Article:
Ethics ‘by and for professions’:
the origins and endurance of club
Doctors and scientists successfully argued that they should be left
to determine their own conduct during the nineteenth and much of
the twentieth centuries, in a form of self-governance that Michael
Moran terms ‘club regulation’.1 They portrayed medical and scientific ethics as internal concerns in this period – produced ‘by and for’
colleagues and mainly concerned with limiting intra-professional
conflicts.2 This view of ethics functioned as what Harold Perkin
calls a ‘strategy of
Ian Ramsey, theology and
‘trans-disciplinary’ medical ethics
During the 1960s and 1970s Anglican theologians increasingly
endorsed ‘trans-disciplinary’ discussion of new procedures such as
IVF in societies and journals dedicated to medical ethics.1 Although
theological engagement with medical ethics was by no means new,
it increased from the 1960s thanks to a decline in religious belief.
Figures such as Ian Ramsey, an Oxford theologian and later Bishop
of Durham, endorsed greater engagement with social and moral
issues to maintain the Church’s relevance in
A national ethics committee and bioethics during the 1990s
Consolidating the ‘ethics industry’:
a national ethics committee and
bioethics during the 1990s
During the 1980s many of the individuals who were pivotal to the
making of British bioethics sought to establish what the British
Medical Journal identified as a ‘national bioethics committee’.1 Ian
Kennedy, for one, regularly called for a politically funded committee
based on the American President’s Commission, and his proposals
were often endorsed by newspapers and other bioethicists. They
were also endorsed by senior figures at the BMA, who believed a
The emergence of bioethics in British universities
‘A service to the community as a
whole’: the emergence of bioethics in
Bioethics made inroads into British universities during the 1980s,
thanks largely to those individuals, groups and political changes
that we have already encountered. During the late 1970s and early
1980s members of medical groups and public figures such as Ian
Kennedy called for greater emphasis on medical ethics in student
training. They also stressed the benefits of ‘non-medical’ input,
claiming that it relieved clinicians from teaching responsibilities and
O. Jürgens, Die Beschränkung der strafrechtlichen Haftung für ärztliche Behandlungsfehler (Frankfurt am Main: Lang, 2005), 23–5.
Variations in the number of cases are generally far more consistent than König's examples imply. Next to the figures in A.-H. Maehle, Doctors, Honour, and the Law: Medical Ethics in Imperial Germany (Basingstoke: Palgrave Macmillan, 2009), 32; see also Jürgens, Beschränkung der strafrechtlichen
Narratives of balance and moderation at the limits of human
the narratives of balance and moderation at extremes explicitly framed the white adult male body as the standard form: theirs was the ‘normal’ homeostasis, which was disrupted by extreme environments; theirs were the ‘normal’ physiological reactions that responded to this disruption.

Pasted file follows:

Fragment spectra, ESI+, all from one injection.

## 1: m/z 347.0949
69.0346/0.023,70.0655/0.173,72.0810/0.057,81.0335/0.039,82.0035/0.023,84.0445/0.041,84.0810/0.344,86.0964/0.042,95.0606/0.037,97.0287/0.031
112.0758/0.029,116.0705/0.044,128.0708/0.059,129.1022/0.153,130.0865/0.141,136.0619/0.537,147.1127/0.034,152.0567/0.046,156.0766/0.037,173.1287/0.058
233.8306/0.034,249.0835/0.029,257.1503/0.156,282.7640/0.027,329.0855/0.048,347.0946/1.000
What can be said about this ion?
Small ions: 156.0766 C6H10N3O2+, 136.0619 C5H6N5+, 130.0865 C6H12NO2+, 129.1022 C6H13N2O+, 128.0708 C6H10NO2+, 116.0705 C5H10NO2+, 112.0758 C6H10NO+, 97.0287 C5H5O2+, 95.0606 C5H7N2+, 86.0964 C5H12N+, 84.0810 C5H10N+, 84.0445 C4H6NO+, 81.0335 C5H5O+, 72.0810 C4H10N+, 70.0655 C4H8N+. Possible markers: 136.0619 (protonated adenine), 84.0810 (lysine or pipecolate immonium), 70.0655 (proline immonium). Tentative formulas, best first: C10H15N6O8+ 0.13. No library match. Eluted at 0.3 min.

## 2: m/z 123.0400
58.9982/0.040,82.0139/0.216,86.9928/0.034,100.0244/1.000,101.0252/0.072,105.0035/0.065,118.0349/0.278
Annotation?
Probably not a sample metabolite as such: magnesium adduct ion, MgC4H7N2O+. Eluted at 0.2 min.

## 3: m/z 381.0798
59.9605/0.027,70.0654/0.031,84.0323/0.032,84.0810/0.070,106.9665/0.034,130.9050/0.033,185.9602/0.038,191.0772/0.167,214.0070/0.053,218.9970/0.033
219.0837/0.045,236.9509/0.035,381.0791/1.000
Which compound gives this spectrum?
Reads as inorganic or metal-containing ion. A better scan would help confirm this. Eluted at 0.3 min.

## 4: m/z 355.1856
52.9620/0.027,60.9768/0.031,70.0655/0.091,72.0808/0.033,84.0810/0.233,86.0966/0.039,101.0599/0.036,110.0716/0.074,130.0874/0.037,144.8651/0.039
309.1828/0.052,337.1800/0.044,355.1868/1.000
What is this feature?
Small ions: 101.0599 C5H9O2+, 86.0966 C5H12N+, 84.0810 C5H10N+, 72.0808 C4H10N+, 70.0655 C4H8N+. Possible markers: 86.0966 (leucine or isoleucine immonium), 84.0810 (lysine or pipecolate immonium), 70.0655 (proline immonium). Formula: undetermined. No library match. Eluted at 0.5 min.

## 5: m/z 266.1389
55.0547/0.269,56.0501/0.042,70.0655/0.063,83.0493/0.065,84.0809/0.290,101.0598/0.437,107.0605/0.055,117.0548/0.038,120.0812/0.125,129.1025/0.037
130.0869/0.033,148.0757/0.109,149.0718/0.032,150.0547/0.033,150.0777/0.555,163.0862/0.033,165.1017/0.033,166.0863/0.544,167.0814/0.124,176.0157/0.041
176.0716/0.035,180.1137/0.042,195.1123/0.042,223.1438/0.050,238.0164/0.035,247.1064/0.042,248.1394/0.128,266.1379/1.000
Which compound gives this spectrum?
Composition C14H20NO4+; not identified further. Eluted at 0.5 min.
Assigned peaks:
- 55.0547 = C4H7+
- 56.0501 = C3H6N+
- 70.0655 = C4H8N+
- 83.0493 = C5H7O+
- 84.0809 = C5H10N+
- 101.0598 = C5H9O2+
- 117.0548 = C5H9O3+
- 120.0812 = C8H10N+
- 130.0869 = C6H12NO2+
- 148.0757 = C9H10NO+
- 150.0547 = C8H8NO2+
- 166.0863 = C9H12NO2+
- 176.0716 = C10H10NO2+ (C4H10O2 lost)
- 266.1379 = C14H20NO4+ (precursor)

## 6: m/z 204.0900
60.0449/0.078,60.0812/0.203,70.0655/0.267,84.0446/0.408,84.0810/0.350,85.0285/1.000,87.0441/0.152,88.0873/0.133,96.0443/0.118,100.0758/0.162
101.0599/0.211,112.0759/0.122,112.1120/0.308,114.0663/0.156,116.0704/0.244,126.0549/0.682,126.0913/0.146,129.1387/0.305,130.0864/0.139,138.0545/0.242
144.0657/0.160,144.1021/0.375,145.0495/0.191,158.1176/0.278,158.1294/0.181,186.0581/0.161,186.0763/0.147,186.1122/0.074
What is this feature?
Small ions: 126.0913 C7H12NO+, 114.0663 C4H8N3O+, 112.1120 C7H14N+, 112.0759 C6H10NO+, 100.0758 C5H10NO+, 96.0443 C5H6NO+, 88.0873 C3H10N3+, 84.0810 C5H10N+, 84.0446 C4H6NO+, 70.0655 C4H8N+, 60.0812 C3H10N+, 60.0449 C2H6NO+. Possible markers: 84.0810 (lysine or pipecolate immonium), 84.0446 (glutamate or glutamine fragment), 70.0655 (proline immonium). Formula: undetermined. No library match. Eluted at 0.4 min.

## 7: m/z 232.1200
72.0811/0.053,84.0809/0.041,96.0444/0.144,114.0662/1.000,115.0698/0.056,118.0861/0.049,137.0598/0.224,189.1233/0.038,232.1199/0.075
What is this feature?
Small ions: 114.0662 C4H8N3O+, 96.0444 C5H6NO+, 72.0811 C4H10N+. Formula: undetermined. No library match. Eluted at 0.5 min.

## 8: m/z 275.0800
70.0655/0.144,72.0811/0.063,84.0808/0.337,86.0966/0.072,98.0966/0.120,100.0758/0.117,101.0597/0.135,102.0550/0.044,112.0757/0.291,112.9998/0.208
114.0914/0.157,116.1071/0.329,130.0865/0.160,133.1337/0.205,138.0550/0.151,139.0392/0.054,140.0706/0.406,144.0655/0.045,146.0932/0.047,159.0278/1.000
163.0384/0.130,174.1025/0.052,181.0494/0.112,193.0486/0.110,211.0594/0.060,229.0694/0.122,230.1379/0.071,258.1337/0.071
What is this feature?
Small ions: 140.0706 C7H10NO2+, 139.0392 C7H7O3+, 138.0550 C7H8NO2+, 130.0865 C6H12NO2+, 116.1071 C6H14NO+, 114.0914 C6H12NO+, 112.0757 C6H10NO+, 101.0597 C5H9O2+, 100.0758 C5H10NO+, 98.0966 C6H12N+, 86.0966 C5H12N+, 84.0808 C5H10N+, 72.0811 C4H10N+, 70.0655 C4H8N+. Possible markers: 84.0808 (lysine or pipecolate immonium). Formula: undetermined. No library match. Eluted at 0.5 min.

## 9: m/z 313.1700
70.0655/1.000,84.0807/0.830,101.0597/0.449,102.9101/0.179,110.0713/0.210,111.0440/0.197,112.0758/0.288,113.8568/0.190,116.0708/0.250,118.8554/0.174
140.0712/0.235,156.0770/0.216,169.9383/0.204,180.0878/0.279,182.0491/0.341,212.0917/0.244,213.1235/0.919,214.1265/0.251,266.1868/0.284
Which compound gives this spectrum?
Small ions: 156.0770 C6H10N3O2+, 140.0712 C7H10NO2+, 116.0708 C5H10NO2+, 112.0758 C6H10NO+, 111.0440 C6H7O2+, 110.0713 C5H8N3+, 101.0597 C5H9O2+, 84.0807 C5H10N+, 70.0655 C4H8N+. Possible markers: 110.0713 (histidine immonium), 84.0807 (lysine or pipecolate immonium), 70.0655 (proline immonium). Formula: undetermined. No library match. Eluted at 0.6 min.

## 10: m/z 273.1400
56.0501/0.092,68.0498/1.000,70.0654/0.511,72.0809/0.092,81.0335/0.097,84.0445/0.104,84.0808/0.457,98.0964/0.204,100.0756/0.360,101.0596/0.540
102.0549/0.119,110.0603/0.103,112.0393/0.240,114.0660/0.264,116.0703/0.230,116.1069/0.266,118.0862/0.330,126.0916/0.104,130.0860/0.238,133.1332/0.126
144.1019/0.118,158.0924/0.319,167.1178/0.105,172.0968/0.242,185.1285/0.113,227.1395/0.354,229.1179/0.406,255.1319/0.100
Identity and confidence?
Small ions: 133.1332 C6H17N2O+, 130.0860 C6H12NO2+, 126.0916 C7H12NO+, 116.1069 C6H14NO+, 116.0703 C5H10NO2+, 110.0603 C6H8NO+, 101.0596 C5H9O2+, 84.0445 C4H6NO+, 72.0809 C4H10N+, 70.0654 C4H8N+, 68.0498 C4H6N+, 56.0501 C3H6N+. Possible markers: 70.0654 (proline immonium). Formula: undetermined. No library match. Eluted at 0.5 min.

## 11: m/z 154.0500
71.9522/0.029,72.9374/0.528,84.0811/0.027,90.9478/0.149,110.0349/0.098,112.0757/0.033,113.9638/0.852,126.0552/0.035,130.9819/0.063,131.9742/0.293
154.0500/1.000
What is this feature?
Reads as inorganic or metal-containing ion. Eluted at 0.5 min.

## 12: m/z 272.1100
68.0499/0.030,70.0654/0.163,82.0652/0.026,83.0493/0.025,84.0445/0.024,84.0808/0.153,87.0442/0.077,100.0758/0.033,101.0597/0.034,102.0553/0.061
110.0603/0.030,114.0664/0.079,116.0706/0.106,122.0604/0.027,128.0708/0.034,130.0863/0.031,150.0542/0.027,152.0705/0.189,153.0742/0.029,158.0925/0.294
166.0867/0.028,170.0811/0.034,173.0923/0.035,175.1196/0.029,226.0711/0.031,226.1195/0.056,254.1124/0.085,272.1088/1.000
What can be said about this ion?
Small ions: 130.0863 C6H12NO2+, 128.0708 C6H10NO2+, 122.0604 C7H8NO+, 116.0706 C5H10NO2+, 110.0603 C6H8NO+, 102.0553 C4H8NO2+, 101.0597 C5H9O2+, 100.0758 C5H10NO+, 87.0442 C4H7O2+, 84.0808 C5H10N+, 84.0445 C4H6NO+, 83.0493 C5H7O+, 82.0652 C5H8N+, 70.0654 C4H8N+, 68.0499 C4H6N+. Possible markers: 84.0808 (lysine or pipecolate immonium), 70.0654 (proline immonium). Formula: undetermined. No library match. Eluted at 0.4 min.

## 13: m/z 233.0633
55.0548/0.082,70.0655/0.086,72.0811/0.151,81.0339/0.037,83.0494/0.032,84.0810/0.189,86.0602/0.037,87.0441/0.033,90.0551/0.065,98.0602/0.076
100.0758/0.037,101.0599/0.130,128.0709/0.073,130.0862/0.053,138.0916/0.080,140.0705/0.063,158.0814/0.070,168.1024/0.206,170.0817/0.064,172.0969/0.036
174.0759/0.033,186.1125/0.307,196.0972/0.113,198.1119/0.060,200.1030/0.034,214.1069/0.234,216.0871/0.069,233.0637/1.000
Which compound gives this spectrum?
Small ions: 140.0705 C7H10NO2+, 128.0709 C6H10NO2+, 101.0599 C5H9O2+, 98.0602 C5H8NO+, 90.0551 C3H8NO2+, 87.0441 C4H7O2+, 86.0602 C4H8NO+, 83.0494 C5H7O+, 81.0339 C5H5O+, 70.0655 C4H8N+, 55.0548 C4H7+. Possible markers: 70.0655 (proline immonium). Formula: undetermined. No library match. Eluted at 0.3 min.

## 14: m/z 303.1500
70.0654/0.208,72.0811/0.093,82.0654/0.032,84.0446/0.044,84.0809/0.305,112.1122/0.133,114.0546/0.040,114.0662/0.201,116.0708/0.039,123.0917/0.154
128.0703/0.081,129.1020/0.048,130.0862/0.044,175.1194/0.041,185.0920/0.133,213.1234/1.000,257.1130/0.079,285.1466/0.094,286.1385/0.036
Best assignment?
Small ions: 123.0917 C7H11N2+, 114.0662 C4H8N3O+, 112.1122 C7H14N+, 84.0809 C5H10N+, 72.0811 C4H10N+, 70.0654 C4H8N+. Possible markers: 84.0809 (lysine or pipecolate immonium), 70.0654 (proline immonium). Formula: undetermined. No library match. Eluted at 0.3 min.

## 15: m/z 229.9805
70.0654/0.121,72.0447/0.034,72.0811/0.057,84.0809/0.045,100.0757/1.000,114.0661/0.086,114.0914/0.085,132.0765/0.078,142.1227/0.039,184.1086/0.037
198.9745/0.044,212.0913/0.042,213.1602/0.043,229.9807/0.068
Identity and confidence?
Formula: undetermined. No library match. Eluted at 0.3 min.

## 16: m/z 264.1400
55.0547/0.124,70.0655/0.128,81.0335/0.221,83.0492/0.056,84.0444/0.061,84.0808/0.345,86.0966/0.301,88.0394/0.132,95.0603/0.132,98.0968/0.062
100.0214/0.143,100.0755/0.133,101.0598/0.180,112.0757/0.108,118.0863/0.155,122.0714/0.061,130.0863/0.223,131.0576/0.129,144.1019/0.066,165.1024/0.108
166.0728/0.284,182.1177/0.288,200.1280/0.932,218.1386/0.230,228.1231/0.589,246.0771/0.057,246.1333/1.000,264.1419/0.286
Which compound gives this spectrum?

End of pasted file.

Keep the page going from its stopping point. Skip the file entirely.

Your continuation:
Moderate gentlemen and scientific ethics
These earliest investigations into human adaptation – that is, re balancing – to altitude discovered that altitude caused an apparently universal, ‘normal’ physiological reaction in the blood. Significant
R. Savarese, ‘From neurodiversity to neurocosmopolitanism: beyond mere acceptance and inclusion’, in A. Perry and C. Herrera (eds), Ethics and Neurodiversity (Newcastle upon Tyne: Cambridge Scholars Publishing, 2013), 191–205.
S. Silberman, Neurotribes: The Legacy of Autism and the Future of Neurodiversity (New York: Avery, 2015), 473
Visualising obesity as a public health concern in 1970s and 1980s
Gilman, Picturing Health , pp. 33–50 and 115–72; J. J. Brumberg, The Body Project: An Intimate History of American Girls (New York: Vintage, 1988), pp. 97–137.
S. Shapin, ‘How to eat like a gentleman: dietetics and ethics in early modern England’, in C. E. Rosenberg (ed.), Right Living: An Anglo-American Tradition of Self-Help Medicine and Hygiene (Baltimore: Johns Hopkins
Health as moral economy in the long nineteenth century
J. Vernon, Hunger: A Modern History (Cambridge MA: Harvard University Press, 2007).
N. Götz, ‘“Moral economy”: its conceptual history and analytical prospects’, Journal of Global Ethics , 11 (2015), 147–62, https://doi.org/10.1080/17449626.2015.1054556 .
examine complaints concerning clinical decision-making. Nonetheless, continual media attention ensured that ‘scandals’ became a regular feature of reportage into the 1980s, and doctors became subject to public criticism. 9 Campaigns for change emerged out of such scrutiny, and throughout the 1980s parliamentary figures pressured the General Medical Council to clarify minimum standards for ethics and professional conduct and to bring incompetence into the disciplinary arena. 10
The weakness of complaints mechanisms available to professionals and